I run Debian as my OS and Guix as my package manager. I also run (approximately) latest kernel built using Guix. According to spectre-meltdown-checker, my kernel has mitigation for v1, v2 and v3.

However, latest stable GCC (7.3) has implemented three new flags, namely -mindirect-branch=choice, -mfunction-return=choice and -mindirect-branch-register. Is it a good idea to rebuild the world with all these flags enabled? If so, which choice should I pick? There are four choices to choose from, keep and thunk-extern are clearly not applicable since the former is a no-op and the later requires a user-provided thunk. Can anyone explain the difference between thunk and thunk-inline?

Finally, it seems gold from Binutils has also introduced a new flag -z retpolineplt. Should it be enabled as well?

1 Answer 1


Should you recompile your software with these flags enabled? In general, no.

Most software used by the average person is not seriously threatened by Spectre. It's a very difficult attack to pull off, and requires that the attacker already be able to run arbitrary code on your computer. Additionally, Phoronix's benchmarking shows there can be a substantial performance hit (sometimes as high as 40%), and that hit often shows up in things like video games that are performance-sensitive but don't handle secret information. If you're feeling paranoid, you might consider recompiling your kernel, web browser, and password manager with these flags, but other than that, the security gain isn't worth the drawbacks.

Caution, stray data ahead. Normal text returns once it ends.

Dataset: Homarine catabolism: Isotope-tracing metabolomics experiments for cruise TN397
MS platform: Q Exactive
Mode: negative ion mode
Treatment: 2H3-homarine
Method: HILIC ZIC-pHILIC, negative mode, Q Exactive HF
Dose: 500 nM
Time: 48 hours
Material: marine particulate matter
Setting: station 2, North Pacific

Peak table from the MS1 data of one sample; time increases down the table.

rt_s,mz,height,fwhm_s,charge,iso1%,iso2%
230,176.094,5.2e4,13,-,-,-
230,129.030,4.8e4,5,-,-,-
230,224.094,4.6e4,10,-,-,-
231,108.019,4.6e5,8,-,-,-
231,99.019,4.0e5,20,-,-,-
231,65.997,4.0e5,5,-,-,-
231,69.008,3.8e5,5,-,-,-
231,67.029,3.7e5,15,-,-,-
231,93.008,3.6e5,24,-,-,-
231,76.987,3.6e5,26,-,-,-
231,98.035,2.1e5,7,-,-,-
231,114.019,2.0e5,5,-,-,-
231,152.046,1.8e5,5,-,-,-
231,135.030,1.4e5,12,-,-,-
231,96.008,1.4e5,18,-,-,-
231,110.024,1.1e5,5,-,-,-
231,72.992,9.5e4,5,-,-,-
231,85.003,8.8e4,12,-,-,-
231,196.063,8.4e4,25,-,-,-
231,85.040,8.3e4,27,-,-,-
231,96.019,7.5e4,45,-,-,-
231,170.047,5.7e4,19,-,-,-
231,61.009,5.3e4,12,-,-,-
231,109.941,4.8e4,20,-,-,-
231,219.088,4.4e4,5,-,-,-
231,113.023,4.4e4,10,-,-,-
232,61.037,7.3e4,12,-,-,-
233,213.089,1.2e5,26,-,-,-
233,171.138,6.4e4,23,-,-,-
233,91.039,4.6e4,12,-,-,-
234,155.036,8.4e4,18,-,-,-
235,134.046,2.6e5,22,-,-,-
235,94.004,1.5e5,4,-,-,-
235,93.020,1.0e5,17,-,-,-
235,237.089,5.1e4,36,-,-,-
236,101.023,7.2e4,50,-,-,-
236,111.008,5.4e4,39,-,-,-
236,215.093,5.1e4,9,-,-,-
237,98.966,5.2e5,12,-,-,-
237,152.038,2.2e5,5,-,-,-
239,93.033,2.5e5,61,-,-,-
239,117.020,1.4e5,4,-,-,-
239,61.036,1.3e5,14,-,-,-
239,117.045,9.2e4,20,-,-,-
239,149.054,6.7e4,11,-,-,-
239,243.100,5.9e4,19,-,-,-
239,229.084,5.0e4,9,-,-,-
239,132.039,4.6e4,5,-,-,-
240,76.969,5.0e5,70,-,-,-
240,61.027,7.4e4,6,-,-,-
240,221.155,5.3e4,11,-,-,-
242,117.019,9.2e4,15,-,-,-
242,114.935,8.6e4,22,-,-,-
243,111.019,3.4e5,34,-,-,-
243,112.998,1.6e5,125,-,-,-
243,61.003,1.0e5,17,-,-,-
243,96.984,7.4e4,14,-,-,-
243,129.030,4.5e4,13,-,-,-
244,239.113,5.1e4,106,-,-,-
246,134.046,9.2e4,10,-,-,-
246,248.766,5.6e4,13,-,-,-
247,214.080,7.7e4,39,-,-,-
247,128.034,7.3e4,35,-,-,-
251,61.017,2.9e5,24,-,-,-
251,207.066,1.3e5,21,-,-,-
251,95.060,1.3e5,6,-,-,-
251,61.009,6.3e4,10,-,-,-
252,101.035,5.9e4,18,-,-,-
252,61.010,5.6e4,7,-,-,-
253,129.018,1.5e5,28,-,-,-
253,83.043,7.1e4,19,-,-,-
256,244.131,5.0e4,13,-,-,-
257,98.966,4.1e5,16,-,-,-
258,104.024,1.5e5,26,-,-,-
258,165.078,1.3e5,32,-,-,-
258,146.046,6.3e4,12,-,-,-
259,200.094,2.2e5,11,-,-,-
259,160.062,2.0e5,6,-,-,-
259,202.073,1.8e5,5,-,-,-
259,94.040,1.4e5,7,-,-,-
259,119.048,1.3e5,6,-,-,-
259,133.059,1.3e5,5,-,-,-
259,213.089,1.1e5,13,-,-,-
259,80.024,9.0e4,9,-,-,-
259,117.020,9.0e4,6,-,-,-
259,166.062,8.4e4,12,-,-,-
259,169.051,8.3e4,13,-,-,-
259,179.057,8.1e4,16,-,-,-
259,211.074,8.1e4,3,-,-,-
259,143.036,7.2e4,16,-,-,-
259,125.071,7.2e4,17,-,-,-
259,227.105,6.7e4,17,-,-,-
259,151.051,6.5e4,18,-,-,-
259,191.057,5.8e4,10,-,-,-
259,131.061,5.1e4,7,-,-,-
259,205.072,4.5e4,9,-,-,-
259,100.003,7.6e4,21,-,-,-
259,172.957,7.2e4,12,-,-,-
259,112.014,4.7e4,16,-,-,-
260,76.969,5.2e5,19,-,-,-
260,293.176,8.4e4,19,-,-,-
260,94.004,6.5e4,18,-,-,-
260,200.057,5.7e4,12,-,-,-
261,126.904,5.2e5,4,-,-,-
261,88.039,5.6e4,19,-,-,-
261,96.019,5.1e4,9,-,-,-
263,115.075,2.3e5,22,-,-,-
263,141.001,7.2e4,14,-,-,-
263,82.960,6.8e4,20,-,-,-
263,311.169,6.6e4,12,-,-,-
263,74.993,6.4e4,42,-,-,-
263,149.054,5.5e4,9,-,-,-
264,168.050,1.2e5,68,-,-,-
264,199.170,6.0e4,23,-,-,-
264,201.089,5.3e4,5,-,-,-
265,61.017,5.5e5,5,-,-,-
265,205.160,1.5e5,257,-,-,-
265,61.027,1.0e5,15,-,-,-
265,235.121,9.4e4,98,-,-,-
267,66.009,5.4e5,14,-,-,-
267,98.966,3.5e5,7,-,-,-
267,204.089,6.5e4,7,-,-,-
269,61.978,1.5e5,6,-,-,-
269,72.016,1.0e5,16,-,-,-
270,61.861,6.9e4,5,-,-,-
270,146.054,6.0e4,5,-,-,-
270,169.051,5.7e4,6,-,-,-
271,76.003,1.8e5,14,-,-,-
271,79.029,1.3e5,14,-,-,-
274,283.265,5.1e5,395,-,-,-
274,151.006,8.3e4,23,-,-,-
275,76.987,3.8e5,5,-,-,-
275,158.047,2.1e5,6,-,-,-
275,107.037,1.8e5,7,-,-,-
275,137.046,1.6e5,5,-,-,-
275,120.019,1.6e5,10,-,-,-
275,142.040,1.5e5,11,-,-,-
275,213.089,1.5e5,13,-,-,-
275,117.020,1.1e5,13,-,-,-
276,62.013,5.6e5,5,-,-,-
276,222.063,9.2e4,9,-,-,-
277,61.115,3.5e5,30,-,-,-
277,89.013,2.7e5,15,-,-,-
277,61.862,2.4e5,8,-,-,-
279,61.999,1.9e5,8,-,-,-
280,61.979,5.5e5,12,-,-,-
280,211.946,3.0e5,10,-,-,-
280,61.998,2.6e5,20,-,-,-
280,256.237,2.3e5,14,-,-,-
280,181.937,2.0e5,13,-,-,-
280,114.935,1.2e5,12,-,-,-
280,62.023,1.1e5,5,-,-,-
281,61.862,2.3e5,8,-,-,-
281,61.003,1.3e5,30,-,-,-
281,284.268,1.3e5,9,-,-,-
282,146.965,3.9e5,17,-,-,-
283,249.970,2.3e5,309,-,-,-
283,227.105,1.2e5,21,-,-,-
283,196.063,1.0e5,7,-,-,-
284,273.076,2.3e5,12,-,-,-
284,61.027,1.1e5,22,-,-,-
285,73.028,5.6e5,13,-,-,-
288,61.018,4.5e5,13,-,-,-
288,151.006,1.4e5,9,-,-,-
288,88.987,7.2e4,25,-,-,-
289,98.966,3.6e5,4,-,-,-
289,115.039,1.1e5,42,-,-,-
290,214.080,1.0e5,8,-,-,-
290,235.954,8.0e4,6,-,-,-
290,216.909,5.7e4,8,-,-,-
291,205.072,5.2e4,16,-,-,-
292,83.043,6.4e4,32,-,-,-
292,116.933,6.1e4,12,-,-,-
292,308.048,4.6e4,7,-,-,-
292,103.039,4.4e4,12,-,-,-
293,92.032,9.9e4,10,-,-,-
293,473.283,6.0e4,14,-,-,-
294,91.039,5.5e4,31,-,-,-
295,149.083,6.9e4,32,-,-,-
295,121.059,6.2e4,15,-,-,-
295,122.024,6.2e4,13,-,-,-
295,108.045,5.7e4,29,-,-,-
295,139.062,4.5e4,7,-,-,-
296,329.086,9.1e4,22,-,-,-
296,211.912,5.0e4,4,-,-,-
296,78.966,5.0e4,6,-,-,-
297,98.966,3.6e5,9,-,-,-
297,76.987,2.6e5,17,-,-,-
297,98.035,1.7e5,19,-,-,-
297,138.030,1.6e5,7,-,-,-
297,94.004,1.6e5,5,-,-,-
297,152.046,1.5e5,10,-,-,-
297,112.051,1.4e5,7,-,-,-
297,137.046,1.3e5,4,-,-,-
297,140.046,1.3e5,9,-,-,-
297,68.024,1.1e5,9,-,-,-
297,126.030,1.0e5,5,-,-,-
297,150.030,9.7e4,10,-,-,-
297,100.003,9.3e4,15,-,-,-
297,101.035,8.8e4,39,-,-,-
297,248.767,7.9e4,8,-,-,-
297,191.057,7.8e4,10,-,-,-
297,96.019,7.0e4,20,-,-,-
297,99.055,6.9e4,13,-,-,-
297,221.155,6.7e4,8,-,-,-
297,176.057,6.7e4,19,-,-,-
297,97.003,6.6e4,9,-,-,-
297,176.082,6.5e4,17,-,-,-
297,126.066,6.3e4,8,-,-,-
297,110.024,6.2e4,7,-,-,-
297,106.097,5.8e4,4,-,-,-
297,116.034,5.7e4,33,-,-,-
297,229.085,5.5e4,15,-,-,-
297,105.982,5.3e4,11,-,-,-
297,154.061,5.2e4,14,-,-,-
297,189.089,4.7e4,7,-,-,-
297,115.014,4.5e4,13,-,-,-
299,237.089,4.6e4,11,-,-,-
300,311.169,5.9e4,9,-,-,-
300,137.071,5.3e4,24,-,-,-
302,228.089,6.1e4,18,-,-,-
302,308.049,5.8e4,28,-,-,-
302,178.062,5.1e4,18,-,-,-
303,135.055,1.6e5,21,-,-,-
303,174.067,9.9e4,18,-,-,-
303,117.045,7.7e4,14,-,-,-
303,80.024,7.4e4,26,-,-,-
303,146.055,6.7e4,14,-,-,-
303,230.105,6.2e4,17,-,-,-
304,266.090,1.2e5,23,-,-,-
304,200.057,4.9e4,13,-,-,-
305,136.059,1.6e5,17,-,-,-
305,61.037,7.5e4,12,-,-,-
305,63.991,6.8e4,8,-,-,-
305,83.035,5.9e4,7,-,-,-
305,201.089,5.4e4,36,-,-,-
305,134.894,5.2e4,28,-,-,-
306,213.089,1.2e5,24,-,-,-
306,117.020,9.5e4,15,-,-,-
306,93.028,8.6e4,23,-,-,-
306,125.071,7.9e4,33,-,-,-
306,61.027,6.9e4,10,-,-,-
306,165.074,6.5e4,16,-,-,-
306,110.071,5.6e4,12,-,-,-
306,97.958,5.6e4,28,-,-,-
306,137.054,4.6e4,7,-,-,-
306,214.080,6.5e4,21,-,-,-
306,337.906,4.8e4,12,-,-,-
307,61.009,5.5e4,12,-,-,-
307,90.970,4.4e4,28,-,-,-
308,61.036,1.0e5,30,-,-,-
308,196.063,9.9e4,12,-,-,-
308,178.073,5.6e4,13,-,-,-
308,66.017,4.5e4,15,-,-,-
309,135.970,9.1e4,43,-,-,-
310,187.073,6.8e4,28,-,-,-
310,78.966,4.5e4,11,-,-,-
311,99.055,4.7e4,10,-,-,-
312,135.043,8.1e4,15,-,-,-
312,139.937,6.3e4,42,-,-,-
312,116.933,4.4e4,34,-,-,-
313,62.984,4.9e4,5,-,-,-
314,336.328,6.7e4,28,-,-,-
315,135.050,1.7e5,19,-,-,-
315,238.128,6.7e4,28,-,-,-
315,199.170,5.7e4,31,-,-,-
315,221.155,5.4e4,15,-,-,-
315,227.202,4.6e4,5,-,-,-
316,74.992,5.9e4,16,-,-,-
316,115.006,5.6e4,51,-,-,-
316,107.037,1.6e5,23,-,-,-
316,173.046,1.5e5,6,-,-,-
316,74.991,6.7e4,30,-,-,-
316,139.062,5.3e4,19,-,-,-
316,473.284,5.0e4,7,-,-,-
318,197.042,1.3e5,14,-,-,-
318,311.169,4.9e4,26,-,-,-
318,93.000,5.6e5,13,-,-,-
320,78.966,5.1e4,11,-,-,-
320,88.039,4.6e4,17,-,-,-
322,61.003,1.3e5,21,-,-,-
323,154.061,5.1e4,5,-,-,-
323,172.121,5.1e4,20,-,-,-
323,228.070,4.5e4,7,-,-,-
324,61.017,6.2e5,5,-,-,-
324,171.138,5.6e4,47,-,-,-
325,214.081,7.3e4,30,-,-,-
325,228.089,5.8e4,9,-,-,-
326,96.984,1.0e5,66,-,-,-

If, on the other hand, you're running a shared-hosting service, or are running a moderately valuable site (eg. e-commerce) on a shared-hosting service, you should consider recompiling your software with Spectre mitigations enabled. In this situation, arbitrary code from unknown users is running on your computer all the time. Additionally, you may be handling information that's valuable enough to justify the time needed to pull off a Spectre attack.

The difference between "thunk", "thunk-external", and "thunk-inline" is basically a performance-versus-size tradeoff: "thunk" creates one thunk section per input file, "thunk-inline" creates one per indirect branch or function return, and "thunk-external" uses one thunk section for an entire program. Thunk-inline is usually the fastest, but if it causes code to grow large enough to overflow the available cache space, it can cause significant slowdowns.

  • Thanks for your comprehensive answer! Especially for explaining how different options work. I cannot find this information anywhere else! One final question. How about for distro developers? Should they follow the "paranoid" approach? You know, their users include both desktop and server users.
    – Alex Vong
    Commented Feb 15, 2018 at 15:37
  • Distro developers should take the time to consider which packages do or do not need to be built with mitigations, and this consideration needs to take into account the expected userbase (eg. TAILS should go with maximum paranoia, while Ubuntu should probably only add mitigations to things related to the web browser).
    – Mark
    Commented Feb 15, 2018 at 23:09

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